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Posted January 25 2002 - 01:51 PM

Agreed. We have a lot to be indebted to VHS. I still purchase VHS for various titles that have not yet made it to DVD. So VHS is okay by me (for now). However, I have two qualms with VHS (other than the obvious superiority of the DVD image): 1.) Limited shelf life (videos will eventually "expire" no matter how well they are taken care of); and 2.) the studios/manufacturers seem to have let quality control slip. An inordinate number of VHS tapes I have purchased recently (from major "name" studios) suffer from "drop out" at certain points on the tape (usually near the very beginning or the very end). Mind you, not all the videos I have purchased are defective but a noticeably growing number have "drop-out issues". I am told that the manufacturers are using cheaper tape nowadays. Obviously, this will not help their longevity. Although it seems the days of VHS are definitely numbered, the posts I've seen about DVD "rot" over the past few months have left me with questions about the future viability of DVD. Personally, I would rather invest in a VHS tape that lasts for 7 to 12 years (sometimes longer) than the much more expensive DVD counterpart that lasts potentially only.....say.....3 to 5 years? What is that old saying?.....A candle that burns twice as bright lasts half as long? I am very interested in a definitive answer to the DVD rot phenomenon.....but that is another thread.....

#18 of 72 OFFLINE   Dan Hitchman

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Posted January 25 2002 - 02:44 PM

Pay homage to Criterion laserdiscs. Without them paving the way for OAR and extensive supplemental material, we wouldn't even be where we are today.

Down with VHS!! Posted Image

Dan

#19 of 72 OFFLINE   Jesse Leonard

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Posted January 25 2002 - 07:58 PM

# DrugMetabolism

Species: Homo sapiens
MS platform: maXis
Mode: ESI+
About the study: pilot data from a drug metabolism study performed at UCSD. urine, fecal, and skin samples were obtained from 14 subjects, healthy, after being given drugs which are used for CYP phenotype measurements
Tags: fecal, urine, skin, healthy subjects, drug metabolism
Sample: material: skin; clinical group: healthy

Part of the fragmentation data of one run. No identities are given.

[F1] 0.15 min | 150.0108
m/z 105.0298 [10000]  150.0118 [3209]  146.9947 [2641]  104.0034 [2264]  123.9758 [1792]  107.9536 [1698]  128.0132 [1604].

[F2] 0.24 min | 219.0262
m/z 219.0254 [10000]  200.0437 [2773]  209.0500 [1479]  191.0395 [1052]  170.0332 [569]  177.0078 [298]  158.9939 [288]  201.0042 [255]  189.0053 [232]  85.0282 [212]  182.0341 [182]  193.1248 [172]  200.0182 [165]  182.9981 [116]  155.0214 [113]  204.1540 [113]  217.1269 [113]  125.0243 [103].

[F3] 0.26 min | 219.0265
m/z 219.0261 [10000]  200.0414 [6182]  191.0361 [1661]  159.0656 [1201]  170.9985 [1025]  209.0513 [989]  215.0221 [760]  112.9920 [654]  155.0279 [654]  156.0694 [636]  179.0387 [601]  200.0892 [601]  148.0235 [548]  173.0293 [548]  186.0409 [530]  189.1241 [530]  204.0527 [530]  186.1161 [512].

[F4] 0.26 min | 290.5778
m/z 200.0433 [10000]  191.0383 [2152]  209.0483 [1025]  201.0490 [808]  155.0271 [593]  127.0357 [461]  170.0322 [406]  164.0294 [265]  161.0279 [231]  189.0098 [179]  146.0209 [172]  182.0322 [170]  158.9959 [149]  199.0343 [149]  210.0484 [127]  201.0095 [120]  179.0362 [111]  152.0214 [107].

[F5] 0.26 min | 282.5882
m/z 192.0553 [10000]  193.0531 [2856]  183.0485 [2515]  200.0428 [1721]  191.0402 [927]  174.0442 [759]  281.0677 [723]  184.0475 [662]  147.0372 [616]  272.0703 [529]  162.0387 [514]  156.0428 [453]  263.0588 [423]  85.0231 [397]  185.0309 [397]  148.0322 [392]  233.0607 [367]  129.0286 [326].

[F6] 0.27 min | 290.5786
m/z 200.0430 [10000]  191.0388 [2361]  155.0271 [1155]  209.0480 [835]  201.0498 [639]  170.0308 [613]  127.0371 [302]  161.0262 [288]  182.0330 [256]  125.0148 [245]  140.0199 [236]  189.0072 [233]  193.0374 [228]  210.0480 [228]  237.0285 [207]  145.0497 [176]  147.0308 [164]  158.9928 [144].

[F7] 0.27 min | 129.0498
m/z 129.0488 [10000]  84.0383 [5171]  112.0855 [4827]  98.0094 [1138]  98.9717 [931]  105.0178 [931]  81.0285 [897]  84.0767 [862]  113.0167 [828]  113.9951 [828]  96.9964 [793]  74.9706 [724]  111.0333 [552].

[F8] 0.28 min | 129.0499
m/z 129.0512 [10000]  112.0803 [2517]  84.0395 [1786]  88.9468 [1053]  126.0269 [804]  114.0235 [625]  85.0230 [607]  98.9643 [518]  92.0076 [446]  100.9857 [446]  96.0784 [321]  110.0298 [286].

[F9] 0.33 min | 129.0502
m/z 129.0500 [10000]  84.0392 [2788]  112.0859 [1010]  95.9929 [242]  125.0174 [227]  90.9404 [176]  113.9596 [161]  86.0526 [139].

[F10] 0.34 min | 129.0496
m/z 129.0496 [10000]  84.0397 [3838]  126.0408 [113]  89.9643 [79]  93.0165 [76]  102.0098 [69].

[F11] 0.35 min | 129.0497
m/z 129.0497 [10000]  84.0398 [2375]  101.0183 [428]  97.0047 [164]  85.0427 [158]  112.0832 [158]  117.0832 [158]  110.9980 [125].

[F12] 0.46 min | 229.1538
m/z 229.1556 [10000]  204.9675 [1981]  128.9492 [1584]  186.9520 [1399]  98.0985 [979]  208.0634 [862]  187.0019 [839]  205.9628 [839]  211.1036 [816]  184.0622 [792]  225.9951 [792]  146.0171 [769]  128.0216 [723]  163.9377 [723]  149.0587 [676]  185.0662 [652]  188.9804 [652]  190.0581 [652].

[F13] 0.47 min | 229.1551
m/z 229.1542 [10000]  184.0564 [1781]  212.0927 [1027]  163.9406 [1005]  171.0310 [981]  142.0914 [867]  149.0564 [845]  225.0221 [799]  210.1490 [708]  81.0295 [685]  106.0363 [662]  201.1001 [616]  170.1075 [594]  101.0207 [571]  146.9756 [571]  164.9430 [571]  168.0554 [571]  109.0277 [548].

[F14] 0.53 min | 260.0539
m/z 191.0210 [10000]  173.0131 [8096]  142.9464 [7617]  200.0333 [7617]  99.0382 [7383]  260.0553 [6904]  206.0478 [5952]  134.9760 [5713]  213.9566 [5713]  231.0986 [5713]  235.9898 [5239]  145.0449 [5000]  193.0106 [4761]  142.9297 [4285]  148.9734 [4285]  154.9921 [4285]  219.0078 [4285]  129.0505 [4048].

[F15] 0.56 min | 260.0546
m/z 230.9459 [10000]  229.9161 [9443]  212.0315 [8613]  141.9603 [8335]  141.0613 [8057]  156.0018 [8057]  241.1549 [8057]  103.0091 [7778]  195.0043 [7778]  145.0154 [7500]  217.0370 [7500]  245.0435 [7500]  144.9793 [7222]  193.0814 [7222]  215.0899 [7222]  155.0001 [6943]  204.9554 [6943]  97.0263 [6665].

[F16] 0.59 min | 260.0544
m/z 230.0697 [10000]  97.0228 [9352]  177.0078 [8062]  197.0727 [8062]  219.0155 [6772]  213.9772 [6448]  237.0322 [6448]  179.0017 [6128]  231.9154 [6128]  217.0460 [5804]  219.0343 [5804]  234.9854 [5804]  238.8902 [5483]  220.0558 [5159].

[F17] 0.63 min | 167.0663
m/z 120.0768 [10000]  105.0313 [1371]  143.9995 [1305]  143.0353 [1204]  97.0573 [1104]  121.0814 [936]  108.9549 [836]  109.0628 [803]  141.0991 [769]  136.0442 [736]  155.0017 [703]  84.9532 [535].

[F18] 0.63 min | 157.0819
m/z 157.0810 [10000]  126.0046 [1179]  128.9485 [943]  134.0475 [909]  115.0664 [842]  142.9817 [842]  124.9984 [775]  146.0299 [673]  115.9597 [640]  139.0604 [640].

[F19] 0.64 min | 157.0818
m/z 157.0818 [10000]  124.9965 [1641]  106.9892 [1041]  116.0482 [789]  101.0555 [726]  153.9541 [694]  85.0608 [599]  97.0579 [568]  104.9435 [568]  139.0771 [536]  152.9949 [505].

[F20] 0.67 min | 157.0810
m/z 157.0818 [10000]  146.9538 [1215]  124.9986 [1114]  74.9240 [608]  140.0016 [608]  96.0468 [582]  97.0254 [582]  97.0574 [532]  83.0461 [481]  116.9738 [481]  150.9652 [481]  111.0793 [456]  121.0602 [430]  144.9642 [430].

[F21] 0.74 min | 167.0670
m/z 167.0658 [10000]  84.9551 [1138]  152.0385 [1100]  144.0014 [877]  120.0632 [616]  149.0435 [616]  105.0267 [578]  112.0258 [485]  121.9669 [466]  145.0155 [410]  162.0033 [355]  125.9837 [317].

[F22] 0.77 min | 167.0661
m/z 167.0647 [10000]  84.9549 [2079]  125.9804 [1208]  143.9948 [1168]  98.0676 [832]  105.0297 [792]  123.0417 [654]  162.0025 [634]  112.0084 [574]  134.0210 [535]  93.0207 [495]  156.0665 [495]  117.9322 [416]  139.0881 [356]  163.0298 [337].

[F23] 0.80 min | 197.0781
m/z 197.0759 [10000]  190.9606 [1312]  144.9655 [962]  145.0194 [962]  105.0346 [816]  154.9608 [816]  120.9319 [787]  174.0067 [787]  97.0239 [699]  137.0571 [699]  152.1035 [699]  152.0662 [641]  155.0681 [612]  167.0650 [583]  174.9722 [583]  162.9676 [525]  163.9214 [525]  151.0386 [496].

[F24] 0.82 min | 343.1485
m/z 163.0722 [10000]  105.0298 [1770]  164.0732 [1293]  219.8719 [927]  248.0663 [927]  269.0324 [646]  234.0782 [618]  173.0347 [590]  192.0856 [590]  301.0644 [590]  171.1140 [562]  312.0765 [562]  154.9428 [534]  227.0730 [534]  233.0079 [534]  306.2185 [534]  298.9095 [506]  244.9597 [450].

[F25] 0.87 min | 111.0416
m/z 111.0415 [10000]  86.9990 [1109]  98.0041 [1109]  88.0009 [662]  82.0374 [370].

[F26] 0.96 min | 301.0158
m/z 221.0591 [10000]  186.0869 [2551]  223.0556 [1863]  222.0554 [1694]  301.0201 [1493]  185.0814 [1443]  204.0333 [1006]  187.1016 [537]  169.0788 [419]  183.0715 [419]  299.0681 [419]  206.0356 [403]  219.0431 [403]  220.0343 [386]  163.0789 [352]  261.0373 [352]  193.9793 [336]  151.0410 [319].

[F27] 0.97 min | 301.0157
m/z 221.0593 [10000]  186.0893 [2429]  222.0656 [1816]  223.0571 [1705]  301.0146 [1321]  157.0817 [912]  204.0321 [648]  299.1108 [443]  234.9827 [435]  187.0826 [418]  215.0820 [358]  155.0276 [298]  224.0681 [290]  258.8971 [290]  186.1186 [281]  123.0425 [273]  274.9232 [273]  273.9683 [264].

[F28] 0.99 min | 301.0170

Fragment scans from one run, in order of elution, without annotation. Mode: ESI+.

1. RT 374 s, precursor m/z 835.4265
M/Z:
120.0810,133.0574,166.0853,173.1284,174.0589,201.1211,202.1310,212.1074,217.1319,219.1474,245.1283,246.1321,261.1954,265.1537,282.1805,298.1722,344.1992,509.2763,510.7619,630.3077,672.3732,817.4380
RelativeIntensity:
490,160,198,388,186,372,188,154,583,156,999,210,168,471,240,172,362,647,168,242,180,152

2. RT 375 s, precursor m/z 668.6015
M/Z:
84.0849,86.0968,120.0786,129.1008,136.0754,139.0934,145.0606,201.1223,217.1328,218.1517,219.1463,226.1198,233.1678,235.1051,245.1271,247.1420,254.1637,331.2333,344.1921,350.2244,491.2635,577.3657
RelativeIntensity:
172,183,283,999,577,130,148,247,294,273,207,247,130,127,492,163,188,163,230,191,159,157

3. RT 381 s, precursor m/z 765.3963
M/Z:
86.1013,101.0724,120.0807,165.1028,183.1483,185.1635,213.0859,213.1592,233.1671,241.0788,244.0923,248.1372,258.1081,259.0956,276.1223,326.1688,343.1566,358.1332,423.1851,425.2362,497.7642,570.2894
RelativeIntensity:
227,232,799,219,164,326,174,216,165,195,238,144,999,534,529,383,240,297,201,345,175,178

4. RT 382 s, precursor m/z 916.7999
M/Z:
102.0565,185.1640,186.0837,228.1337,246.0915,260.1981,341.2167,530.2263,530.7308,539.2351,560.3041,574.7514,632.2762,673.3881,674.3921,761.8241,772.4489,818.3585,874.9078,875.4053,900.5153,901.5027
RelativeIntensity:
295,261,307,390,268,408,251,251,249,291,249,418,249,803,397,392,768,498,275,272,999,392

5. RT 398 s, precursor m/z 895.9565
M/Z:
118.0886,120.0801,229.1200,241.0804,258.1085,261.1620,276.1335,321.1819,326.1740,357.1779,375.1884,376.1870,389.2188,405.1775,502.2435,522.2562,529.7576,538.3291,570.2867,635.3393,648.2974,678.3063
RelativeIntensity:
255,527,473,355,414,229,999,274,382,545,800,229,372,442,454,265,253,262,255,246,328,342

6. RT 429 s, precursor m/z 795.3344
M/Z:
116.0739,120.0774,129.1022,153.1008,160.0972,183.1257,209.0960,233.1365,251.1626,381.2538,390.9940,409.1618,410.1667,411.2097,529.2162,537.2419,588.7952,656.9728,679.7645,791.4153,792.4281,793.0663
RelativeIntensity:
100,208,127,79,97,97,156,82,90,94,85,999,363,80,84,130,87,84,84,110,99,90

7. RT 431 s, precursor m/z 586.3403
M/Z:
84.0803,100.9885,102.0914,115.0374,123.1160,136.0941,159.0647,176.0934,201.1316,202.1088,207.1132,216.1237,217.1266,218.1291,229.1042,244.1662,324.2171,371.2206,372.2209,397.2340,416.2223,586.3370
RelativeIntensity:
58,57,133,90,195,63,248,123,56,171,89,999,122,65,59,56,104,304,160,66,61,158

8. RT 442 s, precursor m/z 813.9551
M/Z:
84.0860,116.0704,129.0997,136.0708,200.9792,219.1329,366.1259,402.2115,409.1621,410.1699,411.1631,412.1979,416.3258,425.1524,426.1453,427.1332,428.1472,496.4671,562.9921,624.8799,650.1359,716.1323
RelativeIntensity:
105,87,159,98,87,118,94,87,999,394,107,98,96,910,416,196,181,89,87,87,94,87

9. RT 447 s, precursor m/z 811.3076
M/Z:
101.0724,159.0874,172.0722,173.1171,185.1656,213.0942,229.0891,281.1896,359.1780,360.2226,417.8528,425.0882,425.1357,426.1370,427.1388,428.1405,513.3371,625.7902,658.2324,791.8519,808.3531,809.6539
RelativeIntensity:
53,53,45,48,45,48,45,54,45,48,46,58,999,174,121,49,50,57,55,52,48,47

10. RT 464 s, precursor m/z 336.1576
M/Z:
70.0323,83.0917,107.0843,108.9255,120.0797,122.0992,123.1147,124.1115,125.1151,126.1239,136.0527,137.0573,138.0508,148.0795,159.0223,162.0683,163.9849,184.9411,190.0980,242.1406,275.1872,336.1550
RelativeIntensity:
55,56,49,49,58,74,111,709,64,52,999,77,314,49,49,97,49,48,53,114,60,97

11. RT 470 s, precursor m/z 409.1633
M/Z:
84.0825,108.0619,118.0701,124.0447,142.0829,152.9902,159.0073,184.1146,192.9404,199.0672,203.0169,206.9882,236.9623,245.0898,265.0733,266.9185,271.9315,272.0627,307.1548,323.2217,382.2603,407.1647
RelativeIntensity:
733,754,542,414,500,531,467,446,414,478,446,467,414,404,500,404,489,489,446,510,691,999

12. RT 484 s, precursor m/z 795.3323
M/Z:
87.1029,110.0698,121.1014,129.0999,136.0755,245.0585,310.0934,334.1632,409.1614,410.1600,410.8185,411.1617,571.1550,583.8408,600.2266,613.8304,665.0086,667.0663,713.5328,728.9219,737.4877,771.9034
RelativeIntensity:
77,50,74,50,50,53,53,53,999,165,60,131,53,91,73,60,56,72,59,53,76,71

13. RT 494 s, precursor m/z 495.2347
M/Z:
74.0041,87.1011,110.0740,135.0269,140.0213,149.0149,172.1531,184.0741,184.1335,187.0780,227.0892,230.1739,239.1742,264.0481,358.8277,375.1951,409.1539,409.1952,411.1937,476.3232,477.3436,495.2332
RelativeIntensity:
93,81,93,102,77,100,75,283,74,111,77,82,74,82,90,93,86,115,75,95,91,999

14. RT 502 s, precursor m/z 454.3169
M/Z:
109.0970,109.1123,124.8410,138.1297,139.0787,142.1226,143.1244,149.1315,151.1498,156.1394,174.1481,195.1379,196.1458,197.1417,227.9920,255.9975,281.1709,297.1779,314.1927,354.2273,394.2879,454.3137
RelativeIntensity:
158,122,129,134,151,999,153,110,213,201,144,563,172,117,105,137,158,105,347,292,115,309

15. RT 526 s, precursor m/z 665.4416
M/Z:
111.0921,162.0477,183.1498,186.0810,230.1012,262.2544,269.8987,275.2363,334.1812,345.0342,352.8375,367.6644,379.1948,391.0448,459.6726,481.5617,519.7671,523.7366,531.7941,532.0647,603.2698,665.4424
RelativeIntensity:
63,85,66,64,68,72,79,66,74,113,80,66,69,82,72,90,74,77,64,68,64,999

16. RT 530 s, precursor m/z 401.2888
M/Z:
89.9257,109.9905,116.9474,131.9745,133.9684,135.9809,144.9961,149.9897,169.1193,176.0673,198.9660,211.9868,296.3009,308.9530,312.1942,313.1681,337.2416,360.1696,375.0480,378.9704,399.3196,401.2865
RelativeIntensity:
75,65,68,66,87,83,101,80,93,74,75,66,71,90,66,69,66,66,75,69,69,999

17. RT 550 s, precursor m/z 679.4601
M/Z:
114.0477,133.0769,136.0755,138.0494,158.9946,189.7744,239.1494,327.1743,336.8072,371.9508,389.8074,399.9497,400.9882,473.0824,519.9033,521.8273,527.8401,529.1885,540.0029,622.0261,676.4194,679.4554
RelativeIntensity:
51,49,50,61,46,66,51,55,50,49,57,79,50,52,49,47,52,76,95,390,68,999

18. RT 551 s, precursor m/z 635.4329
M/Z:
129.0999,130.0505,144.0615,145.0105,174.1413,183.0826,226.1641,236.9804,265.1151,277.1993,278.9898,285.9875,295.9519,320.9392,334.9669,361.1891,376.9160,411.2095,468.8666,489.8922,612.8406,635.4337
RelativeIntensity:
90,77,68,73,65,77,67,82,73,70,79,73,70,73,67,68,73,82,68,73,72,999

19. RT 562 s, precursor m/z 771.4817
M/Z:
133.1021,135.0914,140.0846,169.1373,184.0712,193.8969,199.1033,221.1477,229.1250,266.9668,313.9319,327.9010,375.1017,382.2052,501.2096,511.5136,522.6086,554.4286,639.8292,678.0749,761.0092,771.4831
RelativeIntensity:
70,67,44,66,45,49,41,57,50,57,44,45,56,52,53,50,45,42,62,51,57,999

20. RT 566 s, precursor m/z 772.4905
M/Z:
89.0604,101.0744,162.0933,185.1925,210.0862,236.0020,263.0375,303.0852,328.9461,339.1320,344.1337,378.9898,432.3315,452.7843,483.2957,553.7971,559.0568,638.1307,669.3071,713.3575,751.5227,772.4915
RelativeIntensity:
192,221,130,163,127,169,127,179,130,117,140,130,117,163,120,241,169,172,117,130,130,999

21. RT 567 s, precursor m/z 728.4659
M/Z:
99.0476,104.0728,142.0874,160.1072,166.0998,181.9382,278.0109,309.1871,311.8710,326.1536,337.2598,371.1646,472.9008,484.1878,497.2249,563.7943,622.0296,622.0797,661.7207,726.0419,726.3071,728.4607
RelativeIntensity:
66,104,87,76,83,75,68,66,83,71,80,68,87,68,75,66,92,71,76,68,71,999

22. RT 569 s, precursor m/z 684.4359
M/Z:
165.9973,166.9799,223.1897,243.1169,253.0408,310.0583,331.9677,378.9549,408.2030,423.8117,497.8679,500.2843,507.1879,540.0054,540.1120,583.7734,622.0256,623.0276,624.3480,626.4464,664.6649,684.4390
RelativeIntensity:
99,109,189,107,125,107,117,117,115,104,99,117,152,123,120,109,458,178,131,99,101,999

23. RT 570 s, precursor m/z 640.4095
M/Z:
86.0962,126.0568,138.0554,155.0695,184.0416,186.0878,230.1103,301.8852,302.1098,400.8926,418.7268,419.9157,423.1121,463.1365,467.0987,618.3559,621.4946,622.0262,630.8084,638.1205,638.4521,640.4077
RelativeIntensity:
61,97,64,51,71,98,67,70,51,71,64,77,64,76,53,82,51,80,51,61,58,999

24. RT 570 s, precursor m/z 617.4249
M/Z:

Everyone may now hate the quality of VHS, but we cannot deny its importance. VHS, for the first time, brought cinema into the home at a very affordable price. New releases as well as old classics were given new life. It gave the masses the ability to watch movies at their convenience, not having to rely on television reruns or movie house revivals.

Sure, Laserdisc was far superior technically to VHS. But, the cost and availability of LD kept it out of the homes of the masses (which many will agree was a good thing). While LD is the forefather of the technical side of DVD, VHS is the forefather of the "watch a movie at home" concept.
"I carried a watermelon."

#20 of 72 OFFLINE   Gary Kellerman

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Posted January 25 2002 - 11:15 PM

VHS gave the opportunity to go out in the field with a tv camera and a portable recorder to make personal videos of family, friends and vacations with sound. In 1984, there were cameras and portable recorders that were recording in linear and hi-fi stereo. Depending on the machine,the camera and the quality of the microphone used(whether built into the camera or the use of an external mic)one could get quite good results on this format at that time. Of course, today we have much smaller units to handle that can outshoot VHS and record digital stereo sound. I believe I read on some website that Hitachi will have camcorders that will record in DVD-RAM and DVD-R for the new year which could be the forunner of getting away from tape. Lets, face it, when you are born and wake up the next day, you are not an adult. All things take time to supposedly be made better.
VHS and even BETA gave us something we never had before their arrival, the ability to control what time you wanted to see a program when it was convenient for you to do so. If the phone rings, or somebody comes to the door, you do not have to worry about missing a particular show it you personally have pre-recorded it off the air. You just stop the machine, do your business, and sit back down and finish what you were watching. I have Laservision and DVD,but I will not put down tape formats against the other two formats even over the 250 line resolution. The other two formats have their ups and downs too.